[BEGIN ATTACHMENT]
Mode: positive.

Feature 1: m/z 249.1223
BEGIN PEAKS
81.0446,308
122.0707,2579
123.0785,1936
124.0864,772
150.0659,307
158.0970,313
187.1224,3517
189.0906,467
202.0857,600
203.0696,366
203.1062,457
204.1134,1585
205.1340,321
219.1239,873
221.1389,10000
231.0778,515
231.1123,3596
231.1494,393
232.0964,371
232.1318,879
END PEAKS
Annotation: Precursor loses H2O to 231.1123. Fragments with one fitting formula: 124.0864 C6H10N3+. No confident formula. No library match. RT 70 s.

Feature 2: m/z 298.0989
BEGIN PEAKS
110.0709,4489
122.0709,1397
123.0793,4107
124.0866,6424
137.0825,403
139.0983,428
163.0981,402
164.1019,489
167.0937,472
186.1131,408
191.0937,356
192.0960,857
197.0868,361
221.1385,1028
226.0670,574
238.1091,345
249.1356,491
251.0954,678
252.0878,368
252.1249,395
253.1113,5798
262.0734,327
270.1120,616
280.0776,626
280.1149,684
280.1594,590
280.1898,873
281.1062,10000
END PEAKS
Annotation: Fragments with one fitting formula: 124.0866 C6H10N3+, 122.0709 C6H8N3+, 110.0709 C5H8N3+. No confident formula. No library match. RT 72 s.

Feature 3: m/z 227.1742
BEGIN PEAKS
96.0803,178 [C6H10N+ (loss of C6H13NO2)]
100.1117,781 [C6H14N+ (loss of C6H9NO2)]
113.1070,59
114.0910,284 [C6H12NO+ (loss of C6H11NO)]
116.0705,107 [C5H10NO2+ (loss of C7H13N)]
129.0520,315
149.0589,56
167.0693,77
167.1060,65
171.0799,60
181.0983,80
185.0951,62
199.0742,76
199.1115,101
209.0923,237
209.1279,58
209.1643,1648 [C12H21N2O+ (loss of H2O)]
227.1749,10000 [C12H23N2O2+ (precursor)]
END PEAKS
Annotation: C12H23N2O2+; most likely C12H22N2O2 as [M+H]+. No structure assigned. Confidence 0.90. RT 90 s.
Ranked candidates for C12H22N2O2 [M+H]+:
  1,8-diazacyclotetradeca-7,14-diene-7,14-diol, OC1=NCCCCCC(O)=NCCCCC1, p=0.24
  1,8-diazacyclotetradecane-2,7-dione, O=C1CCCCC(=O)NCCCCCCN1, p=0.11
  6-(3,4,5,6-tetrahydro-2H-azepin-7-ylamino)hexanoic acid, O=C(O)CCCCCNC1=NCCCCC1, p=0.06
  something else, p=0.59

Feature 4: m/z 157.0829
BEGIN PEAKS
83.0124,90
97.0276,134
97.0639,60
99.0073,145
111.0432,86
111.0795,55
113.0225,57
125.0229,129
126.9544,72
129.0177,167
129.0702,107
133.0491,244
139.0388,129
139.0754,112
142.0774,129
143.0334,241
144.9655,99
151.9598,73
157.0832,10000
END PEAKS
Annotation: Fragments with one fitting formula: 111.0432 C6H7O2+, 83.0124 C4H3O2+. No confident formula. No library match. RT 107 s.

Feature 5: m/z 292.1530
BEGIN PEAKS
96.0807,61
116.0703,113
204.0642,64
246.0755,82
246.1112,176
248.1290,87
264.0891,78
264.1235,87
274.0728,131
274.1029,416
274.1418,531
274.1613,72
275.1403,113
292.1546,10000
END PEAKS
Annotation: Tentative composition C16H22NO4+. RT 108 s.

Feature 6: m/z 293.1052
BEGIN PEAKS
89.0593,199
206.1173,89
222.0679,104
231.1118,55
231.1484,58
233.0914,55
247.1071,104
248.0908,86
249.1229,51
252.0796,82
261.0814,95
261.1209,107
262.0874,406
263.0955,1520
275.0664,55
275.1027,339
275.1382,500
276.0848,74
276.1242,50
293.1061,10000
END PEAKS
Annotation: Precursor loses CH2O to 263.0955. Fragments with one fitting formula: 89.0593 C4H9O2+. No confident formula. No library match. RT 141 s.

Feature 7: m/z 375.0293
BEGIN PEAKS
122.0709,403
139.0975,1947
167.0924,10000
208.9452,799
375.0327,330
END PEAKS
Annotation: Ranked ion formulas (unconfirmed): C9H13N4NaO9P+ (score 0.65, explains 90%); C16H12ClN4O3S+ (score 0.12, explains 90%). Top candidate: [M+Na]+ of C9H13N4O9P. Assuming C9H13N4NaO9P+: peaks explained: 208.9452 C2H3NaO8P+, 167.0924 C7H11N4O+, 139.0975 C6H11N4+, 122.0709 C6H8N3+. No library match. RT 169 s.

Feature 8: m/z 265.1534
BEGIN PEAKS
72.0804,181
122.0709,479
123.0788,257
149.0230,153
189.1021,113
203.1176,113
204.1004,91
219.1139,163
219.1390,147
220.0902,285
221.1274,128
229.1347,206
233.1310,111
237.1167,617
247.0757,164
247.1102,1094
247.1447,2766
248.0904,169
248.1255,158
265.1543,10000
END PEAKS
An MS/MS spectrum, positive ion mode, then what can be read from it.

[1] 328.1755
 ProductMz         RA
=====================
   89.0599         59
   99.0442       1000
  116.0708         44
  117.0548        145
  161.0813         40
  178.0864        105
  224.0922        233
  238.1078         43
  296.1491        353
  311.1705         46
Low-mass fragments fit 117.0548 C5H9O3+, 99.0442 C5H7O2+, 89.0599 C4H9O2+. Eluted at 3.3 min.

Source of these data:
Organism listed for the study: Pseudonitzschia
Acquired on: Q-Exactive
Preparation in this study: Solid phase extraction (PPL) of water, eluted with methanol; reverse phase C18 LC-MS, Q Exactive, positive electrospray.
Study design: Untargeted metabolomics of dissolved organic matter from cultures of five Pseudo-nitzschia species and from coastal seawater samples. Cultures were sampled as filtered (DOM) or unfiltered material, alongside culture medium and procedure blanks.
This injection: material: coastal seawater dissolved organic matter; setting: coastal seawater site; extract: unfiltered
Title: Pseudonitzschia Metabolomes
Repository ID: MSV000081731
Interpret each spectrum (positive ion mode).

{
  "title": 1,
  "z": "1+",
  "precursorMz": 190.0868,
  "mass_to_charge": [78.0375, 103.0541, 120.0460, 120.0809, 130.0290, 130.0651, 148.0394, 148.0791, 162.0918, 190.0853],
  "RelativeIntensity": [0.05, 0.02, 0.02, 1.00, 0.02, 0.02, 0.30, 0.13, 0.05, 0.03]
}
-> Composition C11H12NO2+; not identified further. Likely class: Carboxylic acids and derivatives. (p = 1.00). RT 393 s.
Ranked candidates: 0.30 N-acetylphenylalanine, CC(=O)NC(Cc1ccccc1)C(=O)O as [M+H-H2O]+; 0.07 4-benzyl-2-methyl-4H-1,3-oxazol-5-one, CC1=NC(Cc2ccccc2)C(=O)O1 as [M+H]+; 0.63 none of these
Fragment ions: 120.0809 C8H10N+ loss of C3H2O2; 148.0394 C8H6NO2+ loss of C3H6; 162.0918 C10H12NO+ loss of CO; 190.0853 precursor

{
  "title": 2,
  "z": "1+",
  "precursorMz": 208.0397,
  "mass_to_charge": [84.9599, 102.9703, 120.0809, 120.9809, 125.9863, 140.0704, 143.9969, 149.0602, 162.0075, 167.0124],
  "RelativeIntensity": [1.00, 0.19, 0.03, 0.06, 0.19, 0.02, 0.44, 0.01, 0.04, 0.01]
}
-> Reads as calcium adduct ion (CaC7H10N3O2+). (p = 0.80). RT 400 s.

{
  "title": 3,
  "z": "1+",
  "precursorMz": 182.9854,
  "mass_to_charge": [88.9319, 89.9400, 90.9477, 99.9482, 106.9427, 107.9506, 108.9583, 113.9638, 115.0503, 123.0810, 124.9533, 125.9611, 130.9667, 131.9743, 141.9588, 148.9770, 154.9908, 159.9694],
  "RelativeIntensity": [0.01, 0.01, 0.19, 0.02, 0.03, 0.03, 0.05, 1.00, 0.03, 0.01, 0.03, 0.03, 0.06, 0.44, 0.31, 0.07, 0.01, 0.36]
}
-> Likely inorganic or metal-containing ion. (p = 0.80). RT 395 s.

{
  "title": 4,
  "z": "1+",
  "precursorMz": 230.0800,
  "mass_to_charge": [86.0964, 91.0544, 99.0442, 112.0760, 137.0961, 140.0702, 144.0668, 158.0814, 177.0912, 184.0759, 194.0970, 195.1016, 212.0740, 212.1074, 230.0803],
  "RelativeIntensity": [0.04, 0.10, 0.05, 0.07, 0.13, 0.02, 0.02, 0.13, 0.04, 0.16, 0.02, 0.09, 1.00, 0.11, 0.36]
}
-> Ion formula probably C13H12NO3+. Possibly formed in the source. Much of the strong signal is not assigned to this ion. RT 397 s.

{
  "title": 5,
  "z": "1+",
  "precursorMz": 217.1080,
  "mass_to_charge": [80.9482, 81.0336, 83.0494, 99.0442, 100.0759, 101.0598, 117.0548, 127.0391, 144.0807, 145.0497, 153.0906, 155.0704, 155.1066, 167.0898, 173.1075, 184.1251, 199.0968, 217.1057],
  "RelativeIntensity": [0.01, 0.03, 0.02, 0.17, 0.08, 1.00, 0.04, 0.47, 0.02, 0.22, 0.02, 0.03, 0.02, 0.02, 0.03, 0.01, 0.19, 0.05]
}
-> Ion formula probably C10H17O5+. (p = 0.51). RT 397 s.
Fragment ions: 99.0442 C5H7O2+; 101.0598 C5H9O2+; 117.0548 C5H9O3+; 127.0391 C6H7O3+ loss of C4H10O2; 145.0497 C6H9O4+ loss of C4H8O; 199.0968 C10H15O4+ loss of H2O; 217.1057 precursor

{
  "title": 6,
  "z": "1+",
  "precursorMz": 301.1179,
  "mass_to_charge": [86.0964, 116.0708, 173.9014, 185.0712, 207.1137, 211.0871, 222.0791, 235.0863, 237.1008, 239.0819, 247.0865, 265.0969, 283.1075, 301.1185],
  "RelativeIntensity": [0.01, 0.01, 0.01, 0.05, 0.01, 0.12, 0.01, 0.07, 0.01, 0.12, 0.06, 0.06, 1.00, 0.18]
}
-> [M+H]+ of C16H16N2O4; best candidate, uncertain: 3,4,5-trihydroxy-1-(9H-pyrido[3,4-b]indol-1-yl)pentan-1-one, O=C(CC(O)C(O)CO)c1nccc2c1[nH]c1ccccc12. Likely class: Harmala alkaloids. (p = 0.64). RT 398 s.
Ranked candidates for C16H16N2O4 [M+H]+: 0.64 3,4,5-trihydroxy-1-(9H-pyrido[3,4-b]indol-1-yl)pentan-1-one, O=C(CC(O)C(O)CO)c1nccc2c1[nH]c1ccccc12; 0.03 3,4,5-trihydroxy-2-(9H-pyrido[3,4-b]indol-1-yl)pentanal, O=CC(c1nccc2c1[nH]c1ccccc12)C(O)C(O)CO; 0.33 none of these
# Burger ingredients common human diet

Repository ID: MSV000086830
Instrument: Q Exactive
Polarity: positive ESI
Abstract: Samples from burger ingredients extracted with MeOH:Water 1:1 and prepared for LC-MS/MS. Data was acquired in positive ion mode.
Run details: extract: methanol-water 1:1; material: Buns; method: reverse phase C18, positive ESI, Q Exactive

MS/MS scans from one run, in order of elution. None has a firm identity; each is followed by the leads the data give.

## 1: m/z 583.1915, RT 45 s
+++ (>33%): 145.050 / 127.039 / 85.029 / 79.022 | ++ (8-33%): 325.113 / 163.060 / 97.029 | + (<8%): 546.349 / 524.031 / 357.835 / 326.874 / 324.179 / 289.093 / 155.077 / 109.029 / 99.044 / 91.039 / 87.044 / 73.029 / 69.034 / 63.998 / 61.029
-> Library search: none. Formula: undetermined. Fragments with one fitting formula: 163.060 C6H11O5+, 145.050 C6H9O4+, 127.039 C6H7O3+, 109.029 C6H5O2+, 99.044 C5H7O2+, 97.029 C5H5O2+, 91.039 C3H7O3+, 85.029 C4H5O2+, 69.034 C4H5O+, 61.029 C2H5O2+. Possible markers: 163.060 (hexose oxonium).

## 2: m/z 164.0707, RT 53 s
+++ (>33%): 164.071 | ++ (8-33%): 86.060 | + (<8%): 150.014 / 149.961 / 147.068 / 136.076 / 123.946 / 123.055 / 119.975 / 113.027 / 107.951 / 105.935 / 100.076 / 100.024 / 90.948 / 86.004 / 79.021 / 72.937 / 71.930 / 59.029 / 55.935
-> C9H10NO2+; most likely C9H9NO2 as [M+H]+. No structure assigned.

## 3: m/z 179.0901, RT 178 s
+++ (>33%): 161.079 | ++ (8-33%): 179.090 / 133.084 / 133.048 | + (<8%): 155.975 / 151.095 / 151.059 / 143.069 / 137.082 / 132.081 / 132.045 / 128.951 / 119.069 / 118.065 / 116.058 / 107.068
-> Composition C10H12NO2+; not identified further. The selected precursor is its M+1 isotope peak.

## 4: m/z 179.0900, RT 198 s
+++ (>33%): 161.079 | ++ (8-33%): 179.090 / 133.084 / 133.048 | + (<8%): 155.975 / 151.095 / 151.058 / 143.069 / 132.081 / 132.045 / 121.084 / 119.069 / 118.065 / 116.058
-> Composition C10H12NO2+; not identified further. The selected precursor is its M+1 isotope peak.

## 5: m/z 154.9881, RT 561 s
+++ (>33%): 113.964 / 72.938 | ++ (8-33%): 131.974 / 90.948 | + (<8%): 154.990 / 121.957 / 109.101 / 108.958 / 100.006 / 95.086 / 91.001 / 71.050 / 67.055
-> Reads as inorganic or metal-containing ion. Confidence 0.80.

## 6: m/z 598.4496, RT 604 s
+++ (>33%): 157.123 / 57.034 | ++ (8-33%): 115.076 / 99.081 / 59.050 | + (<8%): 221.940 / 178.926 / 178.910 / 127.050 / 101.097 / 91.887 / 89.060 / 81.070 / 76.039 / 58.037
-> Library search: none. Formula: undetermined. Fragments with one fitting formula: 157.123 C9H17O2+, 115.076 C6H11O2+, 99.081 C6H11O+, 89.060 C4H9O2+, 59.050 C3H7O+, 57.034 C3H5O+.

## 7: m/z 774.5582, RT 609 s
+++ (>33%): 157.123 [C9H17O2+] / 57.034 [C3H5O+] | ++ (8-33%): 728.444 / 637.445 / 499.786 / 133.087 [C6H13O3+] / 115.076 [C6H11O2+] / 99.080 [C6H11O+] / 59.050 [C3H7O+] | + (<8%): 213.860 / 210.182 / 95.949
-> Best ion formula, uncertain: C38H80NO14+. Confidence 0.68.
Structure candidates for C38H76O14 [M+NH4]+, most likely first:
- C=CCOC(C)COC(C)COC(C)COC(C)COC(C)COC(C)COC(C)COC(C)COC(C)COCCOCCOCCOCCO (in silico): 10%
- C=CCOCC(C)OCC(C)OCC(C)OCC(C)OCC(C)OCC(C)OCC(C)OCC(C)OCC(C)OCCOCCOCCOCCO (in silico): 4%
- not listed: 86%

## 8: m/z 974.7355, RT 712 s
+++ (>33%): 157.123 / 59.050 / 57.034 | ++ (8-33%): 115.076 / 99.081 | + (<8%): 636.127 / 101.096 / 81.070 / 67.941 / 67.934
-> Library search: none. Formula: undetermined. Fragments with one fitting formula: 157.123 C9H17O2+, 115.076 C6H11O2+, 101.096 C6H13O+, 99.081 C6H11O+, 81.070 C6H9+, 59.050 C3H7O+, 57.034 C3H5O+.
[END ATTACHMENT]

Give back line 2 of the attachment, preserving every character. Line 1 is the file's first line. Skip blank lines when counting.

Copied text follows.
Feature 1: m/z 249.1223